Climate-friendly practices applied: Agroforestry
During the past three decades, agroforestry has become recognized as an integrated approach to sustainable land use because of its production and environmental benefits. It is recognized as a greenhouse gas mitigation strategy and has great potential as a strategy for biological carbon sequestration. The perceived potential is based on the premise that the greater efficiency of integrated systems in resource (nutrients, light, and water) capture and utilization than single-species systems will result in greater net C sequestration.
At the various SOLMACC farms agroforestry elements exist as shelterbelts of one or more rows of trees planted, as riparian buffers to filter surface run-off, protect stream banks and shorelines from erosion, as alley plantings in single or grouped rows and with agricultural crops grown in alleys between tree rows.
Read about how SOLMACC farmers in Germany, Italy and Sweden implement this practice and which challenges some of them are facing.
Agroforestry on the Bioland farms Kornkammer Haus Holte and Hofgut Krauscha
In summer 2015, a tree inventory was conducted at the two German farms Kornkammer Haus Holte near Witten, and at Hofgut Krauscha near Görlitz. To ease the inventory, the agroforestry sites as defined by aerial photographs as landscape elements for the EU agricultural subsidy scheme were characterized on-ground by identifying tree species and measuring wood biomass following specific allometric functions. It turned out that both farms contain significant areas planted with trees and hedgerows on non-forest land, which encompasses 5.71 and 11.37 ha at Kornkammer Haus Holte and Hofgut Krauscha, respectively. Determination of carbon stock in wood biomass and the underlying soils revealed that both farms possess a significant carbon sink on their farm premises with 5515t and 16089t CO2 equivalents at Farm Kornkammer and Hofgut Krauscha, respectively. For calculating C sequestrations in trees and hedgerows the new planting activities and the use of woody biomass are taken into consideration. These analyses are on-going.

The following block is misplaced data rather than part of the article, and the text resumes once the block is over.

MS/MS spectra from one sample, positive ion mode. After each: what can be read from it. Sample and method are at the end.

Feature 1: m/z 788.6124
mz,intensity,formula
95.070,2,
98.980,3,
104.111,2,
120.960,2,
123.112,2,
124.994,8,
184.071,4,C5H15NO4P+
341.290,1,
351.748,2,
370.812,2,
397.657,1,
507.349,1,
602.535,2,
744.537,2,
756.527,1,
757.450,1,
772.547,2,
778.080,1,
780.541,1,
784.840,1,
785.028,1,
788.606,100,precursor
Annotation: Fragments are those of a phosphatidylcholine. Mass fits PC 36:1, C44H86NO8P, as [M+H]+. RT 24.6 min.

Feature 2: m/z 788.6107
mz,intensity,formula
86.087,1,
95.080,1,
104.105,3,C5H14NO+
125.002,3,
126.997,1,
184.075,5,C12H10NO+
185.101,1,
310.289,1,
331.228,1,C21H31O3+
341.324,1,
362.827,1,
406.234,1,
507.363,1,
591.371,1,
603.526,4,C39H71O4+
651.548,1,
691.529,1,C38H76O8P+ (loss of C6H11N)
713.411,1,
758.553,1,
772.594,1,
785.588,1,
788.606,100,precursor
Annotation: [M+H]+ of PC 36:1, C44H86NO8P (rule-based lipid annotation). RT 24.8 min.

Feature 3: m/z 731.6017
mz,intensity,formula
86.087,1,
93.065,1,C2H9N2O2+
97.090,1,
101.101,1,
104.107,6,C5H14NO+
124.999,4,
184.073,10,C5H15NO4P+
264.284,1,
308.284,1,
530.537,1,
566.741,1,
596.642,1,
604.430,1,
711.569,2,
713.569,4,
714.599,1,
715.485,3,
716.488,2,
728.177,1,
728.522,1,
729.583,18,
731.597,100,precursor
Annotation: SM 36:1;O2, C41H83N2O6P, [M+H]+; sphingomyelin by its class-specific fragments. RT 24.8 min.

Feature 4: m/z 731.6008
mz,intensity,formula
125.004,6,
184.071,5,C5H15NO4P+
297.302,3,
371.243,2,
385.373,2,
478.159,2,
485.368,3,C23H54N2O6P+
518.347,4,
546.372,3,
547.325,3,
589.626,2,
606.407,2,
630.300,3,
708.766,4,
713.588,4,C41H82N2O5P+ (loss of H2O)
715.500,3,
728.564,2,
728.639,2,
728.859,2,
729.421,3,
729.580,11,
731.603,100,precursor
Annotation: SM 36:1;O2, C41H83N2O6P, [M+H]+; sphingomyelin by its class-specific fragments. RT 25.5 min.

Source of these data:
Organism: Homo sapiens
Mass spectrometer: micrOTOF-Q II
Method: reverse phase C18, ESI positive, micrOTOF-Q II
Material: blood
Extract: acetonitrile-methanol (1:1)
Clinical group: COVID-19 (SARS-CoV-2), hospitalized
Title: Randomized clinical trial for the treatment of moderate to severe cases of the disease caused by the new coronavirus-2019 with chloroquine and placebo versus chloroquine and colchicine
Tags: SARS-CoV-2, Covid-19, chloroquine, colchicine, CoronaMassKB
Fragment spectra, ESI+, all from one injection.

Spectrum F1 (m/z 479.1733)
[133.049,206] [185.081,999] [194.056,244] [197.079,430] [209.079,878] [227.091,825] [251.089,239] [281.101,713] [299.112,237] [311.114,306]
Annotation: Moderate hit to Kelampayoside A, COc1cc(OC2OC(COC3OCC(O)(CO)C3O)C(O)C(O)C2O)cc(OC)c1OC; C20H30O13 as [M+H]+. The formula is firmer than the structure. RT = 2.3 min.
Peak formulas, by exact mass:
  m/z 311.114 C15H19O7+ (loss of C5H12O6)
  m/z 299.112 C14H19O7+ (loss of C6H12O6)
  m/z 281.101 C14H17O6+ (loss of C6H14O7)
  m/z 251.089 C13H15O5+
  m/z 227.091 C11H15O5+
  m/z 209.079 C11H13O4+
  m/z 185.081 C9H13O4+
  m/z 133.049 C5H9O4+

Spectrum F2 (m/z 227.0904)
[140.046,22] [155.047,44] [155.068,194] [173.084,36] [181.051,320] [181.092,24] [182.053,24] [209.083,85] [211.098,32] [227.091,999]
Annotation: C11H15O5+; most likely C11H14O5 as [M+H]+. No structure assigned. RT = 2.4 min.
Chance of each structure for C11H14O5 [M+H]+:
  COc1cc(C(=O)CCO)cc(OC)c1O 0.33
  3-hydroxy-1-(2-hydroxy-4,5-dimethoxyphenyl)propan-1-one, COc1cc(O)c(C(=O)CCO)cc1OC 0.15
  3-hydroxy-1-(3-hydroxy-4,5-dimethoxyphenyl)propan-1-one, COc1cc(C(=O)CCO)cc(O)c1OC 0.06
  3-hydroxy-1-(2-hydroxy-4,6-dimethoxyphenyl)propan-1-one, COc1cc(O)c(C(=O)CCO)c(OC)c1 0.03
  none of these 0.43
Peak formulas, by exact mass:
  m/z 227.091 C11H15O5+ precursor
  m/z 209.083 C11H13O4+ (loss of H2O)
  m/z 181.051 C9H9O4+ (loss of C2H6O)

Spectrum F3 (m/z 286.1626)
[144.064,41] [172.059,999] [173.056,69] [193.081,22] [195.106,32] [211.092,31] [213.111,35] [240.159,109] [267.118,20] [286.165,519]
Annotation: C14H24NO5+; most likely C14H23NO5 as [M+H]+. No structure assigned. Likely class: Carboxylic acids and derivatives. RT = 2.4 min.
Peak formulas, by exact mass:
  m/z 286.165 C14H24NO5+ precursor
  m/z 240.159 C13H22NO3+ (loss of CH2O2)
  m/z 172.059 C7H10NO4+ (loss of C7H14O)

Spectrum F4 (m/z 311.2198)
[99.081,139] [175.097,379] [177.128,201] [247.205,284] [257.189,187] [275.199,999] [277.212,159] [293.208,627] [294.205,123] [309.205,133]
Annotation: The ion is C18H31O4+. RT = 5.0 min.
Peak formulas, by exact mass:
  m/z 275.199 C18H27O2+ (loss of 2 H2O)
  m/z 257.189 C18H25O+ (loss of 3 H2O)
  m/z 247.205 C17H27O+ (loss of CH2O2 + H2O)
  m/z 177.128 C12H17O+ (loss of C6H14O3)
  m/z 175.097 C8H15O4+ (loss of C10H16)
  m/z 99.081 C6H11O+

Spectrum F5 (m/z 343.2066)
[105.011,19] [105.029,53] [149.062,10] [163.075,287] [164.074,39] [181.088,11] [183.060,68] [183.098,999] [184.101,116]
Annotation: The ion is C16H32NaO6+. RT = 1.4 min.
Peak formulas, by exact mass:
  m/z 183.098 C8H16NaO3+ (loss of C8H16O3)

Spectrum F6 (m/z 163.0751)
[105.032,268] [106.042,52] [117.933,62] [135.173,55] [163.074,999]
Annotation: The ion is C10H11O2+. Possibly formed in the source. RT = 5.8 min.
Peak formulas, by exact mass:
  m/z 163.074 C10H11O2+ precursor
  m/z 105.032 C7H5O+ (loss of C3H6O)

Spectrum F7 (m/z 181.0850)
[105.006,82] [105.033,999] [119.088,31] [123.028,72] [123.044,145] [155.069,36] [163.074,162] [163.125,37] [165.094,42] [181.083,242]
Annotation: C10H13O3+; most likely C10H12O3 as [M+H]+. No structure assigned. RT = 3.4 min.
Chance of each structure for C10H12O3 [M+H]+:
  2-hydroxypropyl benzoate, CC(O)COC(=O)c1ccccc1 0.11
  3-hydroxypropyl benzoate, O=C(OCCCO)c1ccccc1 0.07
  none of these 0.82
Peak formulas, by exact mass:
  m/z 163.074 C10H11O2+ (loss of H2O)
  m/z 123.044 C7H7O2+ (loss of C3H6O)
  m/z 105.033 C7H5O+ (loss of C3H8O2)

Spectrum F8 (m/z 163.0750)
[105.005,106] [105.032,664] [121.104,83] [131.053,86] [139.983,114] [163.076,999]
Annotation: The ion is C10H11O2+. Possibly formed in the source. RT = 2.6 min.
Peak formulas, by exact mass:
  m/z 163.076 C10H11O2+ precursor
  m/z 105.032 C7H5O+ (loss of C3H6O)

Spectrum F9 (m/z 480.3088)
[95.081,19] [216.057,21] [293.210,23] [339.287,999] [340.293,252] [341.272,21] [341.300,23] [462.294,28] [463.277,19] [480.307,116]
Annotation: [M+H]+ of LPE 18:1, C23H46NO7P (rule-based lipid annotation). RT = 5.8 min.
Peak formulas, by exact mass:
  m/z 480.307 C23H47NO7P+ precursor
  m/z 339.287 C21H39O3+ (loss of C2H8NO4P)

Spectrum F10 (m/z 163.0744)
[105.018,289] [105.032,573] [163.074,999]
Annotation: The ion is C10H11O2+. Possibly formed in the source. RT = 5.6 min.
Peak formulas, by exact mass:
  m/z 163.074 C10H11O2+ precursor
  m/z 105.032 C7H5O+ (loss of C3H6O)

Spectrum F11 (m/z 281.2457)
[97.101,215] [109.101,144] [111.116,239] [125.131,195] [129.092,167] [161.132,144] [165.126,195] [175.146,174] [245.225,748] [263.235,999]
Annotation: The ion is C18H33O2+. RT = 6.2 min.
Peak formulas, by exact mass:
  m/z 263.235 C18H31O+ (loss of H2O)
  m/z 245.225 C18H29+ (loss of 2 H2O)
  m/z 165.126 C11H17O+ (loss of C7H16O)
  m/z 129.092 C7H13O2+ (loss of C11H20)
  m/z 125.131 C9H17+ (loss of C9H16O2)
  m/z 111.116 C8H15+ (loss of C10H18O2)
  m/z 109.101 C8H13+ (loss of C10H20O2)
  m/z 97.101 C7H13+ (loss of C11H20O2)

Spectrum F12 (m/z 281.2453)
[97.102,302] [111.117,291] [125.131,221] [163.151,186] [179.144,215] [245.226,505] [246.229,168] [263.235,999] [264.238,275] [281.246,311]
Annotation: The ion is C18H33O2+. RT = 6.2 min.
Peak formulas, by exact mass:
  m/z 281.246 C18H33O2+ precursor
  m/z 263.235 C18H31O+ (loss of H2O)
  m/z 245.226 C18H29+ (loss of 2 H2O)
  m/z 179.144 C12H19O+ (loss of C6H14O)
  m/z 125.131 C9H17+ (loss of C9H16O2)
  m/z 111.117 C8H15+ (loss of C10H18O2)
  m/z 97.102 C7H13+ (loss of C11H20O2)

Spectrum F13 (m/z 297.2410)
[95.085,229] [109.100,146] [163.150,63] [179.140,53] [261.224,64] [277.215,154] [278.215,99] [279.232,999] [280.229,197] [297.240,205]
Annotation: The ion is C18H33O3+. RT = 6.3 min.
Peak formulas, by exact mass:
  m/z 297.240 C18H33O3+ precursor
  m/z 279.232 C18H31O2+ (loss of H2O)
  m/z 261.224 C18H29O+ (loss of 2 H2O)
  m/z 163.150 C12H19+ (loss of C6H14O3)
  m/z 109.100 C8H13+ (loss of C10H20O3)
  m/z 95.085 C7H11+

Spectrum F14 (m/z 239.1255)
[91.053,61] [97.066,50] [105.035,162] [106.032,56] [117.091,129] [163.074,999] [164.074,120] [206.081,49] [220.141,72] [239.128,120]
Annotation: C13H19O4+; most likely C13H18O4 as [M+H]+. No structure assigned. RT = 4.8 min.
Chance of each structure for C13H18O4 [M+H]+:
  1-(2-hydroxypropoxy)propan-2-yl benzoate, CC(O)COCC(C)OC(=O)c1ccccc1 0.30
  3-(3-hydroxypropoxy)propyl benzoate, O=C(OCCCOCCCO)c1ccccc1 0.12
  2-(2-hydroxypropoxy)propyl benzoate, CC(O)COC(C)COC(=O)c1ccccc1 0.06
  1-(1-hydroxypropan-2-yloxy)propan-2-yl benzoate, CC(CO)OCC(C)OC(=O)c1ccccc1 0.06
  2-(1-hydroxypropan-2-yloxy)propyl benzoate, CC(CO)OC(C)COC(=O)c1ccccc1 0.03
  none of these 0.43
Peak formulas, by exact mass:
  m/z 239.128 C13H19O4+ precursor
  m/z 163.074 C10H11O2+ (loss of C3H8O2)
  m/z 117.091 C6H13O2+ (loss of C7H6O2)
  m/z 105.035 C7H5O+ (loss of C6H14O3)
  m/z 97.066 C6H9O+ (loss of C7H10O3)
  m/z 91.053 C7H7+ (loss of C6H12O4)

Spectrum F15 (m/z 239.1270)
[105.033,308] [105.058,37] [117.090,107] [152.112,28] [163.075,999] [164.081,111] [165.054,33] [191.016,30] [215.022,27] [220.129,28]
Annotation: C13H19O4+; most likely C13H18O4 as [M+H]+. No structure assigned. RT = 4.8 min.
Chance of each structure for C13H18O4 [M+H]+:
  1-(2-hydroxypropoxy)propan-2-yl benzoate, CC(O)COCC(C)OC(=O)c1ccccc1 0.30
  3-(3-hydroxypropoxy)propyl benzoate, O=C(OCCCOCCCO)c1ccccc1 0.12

Agroforestry on the Bioland farm Kreppold
With the support of their advisor and the scientists from FiBL the farmer on the Bioland farm Kreppold in Bavaria installed hedgerows and tree strips on some of their fields. About 6 ha of forest on the farm areal comes in addition to these newly planted trees and shrubs.
The farms’ woody biomass is used variously. Part of the woody biomass is used for setting up their composting mixture where it provides an important contribution for the compost ventilation. Another part is used for producing wood chips for the farms’ house heating system.
In Sweden, the SOLMACC farms are implementing four different agroforestry practices: alley cropping, silvopasture, riperian buffer zone and windbreak/diversity plantings. In this newsletter we focus on the first two practices.
Agroforestry on the Hånsta Östergärde farm
The farm has installed a 200 meter alley cropping system with four rows with woody crops and the farms normal crop rotation in the alleyways between the rows. Woody crops were primarily chosen to be of known commercial value and proven to grow well under the local climate. Since the farm already has large areas of forest land for timber and biomass production, our focus was on crops for food production. The chosen crops are saskatoon, sea buckthorn, apples, pears and hazelnuts.